Japanese electronics giant Sony is in talks to take a stake of up to 30 percent in Olympus as the camera firm looks to shore up its finances after a $1.7 billion cover-up scandal, a report said Tuesday.

The electronics giant has proposed a capital and business tie-up with the camera and medical equipment maker, offering to take amaximum stake of about 20 to 30 percent, the Nikkei business daily said without naming its sources.

Olympus is seeking a corporate alliance combined with an issue of preferred stock to boost its balance sheet, the report said, although it did not say how much Sony might invest.

Several Japanese and foreign companies have been mentioned in the media as possible business partners for Olympus in the wake of revelations it covered up $1.7 billion in investment losses dating back to the 1990s.

With its mainstay consumer electronics business struggling Sony has identified health care as a growth area, the Nikkei said.

It is looking to expand the use of its imaging sensors in endoscopes and grow sales of products such as high-resolution monitors for medical use, the paper added.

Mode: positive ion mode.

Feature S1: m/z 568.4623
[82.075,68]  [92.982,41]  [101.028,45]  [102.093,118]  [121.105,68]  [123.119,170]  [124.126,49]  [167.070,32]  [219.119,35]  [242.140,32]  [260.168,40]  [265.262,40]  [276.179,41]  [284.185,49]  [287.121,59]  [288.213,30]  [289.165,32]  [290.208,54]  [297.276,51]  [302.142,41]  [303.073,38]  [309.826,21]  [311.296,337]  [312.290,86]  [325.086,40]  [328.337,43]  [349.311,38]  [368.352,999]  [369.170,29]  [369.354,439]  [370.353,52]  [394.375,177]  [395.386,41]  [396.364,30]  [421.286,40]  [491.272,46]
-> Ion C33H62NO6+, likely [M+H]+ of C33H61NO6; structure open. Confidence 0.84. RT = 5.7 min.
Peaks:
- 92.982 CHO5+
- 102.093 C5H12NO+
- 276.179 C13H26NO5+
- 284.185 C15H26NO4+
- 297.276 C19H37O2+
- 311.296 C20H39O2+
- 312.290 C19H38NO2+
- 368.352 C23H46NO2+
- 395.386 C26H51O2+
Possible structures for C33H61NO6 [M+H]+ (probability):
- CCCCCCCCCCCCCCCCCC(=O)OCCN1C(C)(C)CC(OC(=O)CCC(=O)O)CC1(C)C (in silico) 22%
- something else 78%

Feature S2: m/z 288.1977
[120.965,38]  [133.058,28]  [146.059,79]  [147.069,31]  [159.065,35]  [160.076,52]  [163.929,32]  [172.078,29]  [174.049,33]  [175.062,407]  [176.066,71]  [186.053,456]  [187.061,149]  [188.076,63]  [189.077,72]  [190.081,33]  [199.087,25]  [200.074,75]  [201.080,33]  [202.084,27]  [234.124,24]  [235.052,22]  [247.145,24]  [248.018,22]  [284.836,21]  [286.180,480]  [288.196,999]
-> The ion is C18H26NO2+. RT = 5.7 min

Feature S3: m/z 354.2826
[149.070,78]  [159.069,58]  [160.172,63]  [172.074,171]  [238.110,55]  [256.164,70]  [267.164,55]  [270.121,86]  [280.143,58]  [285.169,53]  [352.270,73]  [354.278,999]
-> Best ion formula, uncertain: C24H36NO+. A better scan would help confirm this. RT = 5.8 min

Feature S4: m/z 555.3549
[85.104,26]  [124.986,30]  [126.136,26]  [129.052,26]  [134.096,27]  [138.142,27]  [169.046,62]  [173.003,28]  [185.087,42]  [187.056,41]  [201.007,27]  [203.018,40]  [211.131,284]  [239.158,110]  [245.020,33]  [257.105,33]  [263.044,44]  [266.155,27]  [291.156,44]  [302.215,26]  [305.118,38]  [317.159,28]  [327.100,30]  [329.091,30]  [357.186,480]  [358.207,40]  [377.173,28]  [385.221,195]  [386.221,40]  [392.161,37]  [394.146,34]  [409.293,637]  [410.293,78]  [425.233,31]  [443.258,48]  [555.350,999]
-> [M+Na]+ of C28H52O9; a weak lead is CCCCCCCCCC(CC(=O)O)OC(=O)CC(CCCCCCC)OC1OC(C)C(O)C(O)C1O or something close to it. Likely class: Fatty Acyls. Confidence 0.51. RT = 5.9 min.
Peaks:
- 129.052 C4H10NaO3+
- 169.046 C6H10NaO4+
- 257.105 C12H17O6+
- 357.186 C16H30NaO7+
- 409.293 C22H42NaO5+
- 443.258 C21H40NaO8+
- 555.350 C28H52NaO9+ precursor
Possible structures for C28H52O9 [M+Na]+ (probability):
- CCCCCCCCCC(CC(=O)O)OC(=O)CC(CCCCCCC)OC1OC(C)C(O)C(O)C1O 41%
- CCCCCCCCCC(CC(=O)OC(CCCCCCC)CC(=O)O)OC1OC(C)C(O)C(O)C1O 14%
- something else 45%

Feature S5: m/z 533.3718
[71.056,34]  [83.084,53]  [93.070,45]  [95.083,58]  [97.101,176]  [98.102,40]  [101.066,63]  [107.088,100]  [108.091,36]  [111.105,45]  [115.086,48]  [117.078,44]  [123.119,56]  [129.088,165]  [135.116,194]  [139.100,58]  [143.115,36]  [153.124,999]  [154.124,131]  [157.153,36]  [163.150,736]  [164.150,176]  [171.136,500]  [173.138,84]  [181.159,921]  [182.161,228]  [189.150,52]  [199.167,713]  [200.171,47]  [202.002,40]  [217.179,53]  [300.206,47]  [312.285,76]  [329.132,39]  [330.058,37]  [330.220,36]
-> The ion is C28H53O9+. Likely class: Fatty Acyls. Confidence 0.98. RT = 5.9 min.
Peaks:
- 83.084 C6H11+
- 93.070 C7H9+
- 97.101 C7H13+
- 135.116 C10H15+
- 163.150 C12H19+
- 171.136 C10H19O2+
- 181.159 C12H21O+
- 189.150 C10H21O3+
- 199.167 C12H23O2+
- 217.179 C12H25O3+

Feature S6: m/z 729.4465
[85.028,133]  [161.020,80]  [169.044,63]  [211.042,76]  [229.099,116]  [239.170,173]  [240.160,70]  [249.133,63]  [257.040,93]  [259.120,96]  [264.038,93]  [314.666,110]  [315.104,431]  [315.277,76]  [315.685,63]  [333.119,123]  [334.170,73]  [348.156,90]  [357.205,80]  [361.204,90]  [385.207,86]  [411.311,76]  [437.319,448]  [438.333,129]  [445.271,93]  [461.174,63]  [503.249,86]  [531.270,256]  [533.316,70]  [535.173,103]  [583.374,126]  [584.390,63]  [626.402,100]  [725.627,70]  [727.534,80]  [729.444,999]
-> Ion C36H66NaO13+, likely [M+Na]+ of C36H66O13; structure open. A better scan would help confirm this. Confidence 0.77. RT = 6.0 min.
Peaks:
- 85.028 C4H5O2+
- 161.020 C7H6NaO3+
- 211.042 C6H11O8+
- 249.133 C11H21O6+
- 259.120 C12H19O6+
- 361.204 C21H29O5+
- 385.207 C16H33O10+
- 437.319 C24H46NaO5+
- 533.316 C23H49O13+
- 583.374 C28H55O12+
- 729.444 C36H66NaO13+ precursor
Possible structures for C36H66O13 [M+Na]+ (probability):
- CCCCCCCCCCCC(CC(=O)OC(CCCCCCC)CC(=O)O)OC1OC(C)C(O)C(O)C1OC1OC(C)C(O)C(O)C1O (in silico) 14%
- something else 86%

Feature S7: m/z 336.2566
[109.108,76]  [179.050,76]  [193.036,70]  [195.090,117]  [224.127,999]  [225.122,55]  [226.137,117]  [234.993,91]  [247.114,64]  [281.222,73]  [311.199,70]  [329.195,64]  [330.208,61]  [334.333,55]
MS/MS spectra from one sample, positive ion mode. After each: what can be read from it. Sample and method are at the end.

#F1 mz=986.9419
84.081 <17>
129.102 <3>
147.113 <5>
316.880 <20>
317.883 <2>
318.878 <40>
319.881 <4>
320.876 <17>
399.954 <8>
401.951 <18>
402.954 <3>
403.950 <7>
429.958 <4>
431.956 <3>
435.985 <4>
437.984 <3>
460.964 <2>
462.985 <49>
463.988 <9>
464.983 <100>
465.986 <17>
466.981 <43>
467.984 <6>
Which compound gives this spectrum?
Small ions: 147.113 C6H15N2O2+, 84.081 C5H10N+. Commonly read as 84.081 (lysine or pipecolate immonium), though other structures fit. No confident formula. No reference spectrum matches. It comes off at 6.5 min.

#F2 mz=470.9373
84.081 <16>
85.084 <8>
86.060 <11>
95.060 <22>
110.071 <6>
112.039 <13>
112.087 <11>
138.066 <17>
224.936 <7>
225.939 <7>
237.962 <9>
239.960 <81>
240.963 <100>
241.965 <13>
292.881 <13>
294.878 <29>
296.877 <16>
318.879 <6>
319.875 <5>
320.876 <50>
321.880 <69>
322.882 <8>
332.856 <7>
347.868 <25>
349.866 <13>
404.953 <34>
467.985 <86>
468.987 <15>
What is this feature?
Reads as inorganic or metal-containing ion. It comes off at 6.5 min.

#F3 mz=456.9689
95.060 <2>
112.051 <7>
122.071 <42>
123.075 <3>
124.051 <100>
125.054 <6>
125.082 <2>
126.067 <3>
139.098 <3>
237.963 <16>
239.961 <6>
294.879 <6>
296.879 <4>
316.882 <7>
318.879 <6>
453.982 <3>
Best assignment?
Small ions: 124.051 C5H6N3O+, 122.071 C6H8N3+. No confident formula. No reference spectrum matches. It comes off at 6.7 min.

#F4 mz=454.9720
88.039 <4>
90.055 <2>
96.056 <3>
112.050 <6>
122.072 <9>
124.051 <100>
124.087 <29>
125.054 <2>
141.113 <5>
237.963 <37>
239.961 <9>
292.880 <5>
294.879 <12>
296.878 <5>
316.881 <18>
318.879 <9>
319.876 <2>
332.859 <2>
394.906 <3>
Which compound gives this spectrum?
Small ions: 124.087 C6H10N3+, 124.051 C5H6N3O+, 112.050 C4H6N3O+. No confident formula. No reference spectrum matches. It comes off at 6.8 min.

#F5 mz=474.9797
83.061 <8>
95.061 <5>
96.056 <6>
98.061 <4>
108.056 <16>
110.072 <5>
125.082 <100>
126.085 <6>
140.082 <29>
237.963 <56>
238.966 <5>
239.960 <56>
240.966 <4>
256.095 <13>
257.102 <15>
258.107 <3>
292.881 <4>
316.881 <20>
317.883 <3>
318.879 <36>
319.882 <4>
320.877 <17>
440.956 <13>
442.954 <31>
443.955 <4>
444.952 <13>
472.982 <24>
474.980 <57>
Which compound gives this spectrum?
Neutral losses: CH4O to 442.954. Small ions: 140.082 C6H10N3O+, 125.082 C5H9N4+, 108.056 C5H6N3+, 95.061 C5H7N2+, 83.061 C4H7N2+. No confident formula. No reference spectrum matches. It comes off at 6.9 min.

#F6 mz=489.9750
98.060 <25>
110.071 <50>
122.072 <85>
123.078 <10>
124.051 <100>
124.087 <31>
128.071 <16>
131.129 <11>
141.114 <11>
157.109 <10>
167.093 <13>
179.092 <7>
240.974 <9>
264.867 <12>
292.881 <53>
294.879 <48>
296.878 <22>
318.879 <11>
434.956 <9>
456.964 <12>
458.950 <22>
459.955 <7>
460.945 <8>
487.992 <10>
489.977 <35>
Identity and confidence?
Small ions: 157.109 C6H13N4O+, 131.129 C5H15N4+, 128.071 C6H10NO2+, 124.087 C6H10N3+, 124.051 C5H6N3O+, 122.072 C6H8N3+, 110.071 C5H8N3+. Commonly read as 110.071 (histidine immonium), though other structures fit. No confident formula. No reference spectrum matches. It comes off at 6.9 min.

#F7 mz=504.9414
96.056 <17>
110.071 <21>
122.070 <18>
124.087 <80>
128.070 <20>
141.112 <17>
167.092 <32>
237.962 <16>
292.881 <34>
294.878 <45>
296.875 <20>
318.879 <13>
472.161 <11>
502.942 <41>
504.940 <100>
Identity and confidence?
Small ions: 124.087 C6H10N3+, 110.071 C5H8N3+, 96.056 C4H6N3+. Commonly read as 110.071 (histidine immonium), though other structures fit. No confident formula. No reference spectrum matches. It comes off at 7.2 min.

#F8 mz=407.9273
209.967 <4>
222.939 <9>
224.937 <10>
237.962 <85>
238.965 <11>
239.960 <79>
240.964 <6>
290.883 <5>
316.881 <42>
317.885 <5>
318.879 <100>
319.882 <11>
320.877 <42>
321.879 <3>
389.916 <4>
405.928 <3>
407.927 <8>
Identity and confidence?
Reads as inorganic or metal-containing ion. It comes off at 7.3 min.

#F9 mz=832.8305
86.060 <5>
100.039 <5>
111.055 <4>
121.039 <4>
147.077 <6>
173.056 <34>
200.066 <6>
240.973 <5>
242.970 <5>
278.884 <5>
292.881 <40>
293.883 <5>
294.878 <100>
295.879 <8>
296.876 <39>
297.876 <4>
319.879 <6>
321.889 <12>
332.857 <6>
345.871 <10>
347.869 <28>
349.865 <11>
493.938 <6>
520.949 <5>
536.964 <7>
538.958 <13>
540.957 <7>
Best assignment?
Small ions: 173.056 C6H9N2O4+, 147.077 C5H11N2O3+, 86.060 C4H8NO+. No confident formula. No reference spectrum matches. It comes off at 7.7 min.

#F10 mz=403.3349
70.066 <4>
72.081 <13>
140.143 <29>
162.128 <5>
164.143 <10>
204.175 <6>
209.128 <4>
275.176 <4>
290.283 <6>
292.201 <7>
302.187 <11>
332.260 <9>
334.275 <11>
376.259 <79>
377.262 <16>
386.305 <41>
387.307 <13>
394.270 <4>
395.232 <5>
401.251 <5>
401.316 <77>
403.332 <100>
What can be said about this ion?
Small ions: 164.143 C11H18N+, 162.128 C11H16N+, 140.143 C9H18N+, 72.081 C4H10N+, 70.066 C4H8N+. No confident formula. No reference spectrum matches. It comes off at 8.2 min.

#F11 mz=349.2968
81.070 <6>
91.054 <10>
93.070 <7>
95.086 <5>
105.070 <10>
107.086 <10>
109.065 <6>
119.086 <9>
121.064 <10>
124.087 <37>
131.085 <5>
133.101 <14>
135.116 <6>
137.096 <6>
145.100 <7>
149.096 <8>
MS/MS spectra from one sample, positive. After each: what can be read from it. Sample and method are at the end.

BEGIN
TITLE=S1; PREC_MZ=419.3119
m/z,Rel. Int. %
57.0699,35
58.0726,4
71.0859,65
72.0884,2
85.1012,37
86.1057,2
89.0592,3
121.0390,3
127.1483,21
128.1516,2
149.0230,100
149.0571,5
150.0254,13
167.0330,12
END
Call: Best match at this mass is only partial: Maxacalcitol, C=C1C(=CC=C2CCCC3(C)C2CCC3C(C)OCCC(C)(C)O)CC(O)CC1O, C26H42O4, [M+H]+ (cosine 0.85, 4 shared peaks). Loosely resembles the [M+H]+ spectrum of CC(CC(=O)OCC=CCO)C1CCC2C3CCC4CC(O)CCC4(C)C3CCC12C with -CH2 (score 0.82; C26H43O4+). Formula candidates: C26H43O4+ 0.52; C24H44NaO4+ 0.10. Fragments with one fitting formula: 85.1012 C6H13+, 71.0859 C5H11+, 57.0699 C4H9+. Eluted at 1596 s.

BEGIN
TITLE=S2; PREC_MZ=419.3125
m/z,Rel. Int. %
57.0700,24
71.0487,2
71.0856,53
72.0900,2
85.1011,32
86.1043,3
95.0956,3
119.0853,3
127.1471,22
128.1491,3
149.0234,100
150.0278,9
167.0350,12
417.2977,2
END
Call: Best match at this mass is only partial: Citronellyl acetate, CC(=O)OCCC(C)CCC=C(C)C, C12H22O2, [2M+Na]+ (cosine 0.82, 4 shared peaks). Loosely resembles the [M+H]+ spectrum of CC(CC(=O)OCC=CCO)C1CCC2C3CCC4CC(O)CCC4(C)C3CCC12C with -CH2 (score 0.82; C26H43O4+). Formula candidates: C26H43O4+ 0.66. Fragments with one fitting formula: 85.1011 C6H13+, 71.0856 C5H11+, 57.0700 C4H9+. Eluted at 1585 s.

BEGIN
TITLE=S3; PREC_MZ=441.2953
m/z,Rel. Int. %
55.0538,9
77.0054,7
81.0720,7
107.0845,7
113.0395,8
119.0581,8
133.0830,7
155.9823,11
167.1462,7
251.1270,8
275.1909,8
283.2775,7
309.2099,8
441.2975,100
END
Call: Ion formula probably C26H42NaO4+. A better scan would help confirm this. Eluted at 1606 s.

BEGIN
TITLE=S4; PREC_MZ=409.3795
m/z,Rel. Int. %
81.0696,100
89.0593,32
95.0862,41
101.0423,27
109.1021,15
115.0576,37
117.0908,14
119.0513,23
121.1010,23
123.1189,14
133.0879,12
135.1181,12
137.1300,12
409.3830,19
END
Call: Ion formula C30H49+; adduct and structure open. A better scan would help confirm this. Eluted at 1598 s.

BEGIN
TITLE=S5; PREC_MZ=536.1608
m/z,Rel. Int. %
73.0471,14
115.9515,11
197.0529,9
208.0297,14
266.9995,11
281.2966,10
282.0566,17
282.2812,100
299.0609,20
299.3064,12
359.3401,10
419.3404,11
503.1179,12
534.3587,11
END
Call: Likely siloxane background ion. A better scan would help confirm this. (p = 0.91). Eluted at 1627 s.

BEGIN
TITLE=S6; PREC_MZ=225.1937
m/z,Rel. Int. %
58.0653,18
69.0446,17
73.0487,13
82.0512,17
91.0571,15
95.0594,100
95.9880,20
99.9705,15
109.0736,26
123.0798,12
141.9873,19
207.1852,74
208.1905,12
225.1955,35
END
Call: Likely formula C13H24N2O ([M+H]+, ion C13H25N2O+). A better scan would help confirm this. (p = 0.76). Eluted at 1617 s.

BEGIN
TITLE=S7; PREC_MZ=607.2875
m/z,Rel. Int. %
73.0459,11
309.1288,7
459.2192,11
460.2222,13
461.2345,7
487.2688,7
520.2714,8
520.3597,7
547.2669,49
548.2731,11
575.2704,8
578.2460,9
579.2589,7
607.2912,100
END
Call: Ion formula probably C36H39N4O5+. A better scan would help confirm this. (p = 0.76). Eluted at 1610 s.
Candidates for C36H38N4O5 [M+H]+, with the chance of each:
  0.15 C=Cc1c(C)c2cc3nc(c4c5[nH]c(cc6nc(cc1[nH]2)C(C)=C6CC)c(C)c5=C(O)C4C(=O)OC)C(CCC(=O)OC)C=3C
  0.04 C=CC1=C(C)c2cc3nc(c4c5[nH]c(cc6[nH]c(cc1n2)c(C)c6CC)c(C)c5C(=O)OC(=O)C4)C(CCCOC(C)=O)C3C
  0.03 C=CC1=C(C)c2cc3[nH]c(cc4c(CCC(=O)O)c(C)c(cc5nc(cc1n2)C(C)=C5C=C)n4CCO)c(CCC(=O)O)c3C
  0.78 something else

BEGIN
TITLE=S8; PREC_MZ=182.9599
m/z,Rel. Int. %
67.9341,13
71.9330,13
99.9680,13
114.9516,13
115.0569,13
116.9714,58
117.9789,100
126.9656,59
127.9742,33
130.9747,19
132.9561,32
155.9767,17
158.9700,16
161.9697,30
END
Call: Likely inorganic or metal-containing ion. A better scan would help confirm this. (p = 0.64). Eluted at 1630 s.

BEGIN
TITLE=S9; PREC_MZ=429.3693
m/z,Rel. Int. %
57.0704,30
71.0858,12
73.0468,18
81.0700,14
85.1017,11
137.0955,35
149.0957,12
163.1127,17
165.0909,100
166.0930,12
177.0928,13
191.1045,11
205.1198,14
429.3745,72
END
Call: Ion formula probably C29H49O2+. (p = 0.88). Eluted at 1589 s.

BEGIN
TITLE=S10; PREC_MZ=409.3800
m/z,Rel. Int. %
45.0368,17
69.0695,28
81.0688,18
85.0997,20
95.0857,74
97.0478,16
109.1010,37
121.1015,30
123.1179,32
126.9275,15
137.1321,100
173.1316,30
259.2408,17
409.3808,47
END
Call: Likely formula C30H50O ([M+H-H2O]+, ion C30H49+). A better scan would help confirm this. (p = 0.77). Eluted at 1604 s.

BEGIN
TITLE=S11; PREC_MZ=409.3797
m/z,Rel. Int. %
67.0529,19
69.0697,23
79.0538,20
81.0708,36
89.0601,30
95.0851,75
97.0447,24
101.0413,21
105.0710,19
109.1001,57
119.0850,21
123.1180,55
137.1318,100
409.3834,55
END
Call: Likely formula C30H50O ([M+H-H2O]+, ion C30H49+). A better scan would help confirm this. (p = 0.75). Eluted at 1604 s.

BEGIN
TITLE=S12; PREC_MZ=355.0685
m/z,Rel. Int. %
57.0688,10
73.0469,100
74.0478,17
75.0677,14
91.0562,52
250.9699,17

Sony declined to comment on the report.

Olympus said in a statement that it was "studying all possible options for management reform" but no decisions had been made.

According to the Nikkei, Japanese medical devices maker Terumo -- which held a 2.5 percent stake in Olympus as of September 30 -- is also among the troubled company's suitors, as is Fujifilm Holdings.

The Olympus scandal has rocked global confidence in Japanese corporate governance, and the company's current president Shuichi Takayama said this month he would step down after an extraordinary general meeting in April.

Sony shares fell 1.33 percent to 1,403 yen in Tokyo morning trade after recent gains, while Olympus edged up 0.53 percent to 1,304 yen.